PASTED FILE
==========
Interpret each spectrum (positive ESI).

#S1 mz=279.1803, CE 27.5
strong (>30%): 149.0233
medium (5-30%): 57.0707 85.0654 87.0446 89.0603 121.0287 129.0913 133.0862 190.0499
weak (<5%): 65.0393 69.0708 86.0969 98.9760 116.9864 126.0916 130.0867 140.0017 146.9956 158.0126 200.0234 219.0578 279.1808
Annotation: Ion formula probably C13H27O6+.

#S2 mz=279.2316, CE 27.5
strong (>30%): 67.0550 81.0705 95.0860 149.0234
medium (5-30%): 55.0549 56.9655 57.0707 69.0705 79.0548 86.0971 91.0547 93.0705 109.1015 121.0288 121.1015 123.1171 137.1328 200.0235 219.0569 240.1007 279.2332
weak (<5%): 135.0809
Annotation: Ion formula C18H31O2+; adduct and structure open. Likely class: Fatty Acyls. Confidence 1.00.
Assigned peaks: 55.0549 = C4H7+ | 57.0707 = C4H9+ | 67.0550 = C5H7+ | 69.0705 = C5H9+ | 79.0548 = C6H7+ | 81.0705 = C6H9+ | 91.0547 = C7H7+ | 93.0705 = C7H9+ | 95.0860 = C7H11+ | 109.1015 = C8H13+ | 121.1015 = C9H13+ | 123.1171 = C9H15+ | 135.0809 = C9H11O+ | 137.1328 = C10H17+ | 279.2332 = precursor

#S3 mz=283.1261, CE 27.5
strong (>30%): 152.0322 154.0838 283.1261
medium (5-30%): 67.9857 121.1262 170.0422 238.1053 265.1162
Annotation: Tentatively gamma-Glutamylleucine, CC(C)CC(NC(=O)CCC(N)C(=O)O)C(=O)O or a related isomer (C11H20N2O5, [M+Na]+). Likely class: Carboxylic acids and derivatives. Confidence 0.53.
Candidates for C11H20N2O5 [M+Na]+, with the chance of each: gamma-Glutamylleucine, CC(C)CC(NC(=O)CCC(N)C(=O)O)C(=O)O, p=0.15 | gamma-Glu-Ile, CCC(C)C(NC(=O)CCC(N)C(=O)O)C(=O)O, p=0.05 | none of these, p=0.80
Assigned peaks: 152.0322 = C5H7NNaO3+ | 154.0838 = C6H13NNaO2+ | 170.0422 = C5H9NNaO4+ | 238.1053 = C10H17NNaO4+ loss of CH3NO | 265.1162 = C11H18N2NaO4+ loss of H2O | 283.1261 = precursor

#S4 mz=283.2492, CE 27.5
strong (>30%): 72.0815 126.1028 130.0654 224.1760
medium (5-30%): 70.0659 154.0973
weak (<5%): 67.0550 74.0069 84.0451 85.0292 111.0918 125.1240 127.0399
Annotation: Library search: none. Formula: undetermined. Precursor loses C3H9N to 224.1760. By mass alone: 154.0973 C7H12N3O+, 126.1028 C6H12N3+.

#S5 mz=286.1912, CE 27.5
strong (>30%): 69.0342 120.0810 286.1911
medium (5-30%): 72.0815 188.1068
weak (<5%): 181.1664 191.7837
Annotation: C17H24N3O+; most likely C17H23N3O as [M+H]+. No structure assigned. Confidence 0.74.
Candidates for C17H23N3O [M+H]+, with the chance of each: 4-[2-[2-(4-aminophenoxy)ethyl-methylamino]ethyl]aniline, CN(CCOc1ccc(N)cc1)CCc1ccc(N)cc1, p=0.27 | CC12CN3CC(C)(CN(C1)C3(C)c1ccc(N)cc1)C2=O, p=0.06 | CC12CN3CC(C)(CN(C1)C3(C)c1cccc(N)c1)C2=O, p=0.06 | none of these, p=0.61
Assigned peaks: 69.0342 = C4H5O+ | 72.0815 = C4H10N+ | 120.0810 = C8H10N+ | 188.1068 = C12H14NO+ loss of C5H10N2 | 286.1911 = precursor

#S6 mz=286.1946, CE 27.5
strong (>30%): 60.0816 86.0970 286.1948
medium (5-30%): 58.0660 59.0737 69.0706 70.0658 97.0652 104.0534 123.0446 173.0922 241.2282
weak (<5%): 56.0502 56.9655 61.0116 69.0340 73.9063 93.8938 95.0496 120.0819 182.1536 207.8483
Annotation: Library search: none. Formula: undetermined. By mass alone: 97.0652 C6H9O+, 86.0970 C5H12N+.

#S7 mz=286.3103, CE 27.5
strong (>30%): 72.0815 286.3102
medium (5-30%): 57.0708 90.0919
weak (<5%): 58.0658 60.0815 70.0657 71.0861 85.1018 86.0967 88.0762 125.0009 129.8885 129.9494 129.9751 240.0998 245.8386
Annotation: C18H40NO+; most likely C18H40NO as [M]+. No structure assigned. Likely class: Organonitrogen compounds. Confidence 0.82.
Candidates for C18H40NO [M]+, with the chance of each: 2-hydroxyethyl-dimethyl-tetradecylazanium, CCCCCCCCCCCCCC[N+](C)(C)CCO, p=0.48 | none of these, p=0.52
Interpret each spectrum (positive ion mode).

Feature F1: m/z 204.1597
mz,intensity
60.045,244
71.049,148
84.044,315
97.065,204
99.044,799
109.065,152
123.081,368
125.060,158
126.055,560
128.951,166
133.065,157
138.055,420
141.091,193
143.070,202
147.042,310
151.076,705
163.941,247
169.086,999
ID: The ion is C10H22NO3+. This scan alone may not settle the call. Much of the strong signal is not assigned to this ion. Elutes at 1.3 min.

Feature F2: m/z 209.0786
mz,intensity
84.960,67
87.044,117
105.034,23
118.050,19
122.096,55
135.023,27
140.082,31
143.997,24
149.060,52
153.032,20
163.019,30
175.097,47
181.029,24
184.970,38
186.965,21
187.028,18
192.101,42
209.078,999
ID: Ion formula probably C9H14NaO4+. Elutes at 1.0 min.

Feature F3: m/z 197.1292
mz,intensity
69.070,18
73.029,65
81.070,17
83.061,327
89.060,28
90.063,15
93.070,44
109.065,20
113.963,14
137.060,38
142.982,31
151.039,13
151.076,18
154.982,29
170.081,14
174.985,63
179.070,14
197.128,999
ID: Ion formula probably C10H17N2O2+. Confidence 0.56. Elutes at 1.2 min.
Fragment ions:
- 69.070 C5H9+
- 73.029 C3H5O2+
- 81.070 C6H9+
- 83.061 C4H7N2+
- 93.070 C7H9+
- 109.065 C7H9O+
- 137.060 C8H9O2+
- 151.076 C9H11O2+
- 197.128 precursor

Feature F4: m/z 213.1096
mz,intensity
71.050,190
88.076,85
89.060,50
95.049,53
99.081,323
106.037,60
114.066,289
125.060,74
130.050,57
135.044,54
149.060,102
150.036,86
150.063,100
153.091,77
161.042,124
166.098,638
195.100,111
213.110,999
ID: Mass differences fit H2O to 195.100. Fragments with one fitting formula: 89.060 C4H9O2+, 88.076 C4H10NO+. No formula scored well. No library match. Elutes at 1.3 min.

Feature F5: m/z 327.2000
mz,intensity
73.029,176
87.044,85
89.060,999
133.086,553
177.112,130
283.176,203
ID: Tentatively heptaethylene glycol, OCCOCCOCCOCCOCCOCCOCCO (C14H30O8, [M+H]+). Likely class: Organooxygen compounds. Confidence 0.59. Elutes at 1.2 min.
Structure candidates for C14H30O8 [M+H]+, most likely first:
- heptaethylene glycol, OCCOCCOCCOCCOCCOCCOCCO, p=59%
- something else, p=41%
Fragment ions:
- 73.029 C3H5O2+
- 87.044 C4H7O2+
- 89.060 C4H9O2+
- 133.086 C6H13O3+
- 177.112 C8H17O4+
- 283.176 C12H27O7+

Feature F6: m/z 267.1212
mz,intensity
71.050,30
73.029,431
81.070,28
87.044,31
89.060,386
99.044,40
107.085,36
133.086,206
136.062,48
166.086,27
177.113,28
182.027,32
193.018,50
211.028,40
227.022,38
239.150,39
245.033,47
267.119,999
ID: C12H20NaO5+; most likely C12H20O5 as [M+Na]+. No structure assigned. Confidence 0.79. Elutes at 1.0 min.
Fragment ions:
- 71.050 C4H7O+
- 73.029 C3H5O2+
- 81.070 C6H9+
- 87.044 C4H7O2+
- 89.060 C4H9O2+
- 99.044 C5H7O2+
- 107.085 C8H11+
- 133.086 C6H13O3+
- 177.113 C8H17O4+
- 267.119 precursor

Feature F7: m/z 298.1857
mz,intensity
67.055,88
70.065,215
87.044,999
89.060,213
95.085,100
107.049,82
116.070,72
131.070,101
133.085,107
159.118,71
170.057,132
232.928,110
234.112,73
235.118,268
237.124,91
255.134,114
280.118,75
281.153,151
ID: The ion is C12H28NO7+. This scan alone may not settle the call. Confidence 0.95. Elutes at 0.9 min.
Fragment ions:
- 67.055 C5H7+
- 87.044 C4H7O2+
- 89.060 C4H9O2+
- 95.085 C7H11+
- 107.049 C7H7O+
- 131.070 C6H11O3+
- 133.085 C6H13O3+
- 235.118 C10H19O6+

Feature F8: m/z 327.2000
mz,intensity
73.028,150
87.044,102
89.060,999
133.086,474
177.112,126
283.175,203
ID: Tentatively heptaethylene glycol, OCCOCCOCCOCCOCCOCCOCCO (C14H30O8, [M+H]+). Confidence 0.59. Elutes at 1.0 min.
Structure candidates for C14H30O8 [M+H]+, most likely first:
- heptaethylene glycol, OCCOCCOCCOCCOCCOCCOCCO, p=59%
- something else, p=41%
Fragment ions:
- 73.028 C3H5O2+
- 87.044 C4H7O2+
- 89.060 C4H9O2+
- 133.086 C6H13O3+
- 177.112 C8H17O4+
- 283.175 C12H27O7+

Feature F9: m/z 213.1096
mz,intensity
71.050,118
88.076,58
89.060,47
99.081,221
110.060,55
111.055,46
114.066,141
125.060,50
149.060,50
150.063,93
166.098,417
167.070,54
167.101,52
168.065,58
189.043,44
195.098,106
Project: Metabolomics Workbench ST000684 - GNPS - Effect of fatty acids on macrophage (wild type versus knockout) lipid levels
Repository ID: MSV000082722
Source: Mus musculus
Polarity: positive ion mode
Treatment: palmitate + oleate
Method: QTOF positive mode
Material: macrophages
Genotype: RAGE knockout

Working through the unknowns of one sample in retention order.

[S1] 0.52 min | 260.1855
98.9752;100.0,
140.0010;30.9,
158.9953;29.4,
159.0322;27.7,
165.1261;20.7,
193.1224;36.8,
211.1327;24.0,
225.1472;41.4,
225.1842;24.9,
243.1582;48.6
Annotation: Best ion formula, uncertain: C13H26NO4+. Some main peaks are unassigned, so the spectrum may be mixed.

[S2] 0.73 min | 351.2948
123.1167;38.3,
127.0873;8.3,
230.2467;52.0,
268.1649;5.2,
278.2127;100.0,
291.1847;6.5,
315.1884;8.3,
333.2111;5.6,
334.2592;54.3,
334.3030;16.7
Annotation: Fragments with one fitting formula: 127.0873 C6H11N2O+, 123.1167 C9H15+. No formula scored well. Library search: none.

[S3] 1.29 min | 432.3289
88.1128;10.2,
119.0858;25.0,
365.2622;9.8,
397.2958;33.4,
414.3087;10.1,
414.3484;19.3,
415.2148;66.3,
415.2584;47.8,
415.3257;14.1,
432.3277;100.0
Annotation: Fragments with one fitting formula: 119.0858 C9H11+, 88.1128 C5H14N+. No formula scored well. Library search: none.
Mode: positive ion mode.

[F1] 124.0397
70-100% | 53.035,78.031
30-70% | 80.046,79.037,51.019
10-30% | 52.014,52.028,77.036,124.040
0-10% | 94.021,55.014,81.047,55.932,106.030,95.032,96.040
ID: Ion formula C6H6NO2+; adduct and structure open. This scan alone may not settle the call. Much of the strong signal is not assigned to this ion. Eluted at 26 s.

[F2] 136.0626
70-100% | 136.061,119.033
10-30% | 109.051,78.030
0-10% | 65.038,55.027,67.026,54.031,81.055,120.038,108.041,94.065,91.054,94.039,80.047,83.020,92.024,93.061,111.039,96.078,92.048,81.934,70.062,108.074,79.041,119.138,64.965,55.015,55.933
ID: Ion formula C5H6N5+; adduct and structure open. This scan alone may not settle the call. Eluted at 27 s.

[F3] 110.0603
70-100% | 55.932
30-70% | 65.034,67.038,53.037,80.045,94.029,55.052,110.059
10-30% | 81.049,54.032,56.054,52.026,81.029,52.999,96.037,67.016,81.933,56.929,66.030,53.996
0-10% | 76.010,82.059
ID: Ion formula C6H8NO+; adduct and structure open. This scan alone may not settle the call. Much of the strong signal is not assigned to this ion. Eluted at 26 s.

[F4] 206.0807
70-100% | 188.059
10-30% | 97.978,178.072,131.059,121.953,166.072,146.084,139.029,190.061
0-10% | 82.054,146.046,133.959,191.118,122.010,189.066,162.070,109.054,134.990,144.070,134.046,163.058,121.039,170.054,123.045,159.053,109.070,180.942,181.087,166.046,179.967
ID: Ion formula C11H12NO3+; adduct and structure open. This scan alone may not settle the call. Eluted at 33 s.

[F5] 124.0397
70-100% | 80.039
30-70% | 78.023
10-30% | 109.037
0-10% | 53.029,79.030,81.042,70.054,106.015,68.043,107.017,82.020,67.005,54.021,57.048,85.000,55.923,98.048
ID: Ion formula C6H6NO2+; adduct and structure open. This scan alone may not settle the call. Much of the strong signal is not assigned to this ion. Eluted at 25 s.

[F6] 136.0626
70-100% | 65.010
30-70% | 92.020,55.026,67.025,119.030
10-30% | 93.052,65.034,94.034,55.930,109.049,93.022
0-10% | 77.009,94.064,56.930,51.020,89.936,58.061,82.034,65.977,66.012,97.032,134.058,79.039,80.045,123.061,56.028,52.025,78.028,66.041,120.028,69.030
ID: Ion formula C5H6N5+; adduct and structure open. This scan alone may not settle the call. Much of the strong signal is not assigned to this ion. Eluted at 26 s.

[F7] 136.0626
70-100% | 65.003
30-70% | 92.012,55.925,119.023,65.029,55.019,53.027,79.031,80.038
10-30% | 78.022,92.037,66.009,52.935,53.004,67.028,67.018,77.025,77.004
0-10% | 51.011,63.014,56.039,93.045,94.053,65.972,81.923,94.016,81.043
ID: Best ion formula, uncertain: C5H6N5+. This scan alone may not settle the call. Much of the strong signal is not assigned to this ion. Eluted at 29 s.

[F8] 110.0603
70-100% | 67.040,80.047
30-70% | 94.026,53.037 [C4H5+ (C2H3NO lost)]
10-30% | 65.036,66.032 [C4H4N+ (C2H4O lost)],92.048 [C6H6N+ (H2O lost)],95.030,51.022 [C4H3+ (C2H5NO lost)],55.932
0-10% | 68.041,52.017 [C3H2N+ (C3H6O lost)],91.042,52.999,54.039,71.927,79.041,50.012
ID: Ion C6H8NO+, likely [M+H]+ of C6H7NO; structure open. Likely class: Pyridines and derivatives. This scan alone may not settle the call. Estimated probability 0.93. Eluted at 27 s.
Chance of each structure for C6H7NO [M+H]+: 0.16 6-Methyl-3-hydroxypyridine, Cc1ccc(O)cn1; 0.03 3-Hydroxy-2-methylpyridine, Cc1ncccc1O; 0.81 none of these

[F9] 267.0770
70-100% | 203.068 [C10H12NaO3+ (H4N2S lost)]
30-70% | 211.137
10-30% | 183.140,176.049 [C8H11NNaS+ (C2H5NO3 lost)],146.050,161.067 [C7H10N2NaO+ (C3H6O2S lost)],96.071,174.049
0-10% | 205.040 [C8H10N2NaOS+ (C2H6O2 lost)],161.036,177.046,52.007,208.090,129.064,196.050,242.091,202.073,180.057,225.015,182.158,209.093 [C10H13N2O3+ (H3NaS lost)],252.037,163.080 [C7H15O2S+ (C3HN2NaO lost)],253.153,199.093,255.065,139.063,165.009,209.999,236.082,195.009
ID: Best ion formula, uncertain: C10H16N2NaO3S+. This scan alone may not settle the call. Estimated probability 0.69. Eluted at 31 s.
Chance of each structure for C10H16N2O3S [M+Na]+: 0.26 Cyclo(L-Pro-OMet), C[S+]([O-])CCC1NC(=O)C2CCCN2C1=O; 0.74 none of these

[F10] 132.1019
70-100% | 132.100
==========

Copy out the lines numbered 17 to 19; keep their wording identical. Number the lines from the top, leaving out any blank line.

Candidates for C11H20N2O5 [M+Na]+, with the chance of each: gamma-Glutamylleucine, CC(C)CC(NC(=O)CCC(N)C(=O)O)C(=O)O, p=0.15 | gamma-Glu-Ile, CCC(C)C(NC(=O)CCC(N)C(=O)O)C(=O)O, p=0.05 | none of these, p=0.80
Assigned peaks: 152.0322 = C5H7NNaO3+ | 154.0838 = C6H13NNaO2+ | 170.0422 = C5H9NNaO4+ | 238.1053 = C10H17NNaO4+ loss of CH3NO | 265.1162 = C11H18N2NaO4+ loss of H2O | 283.1261 = precursor

#S4 mz=283.2492, CE 27.5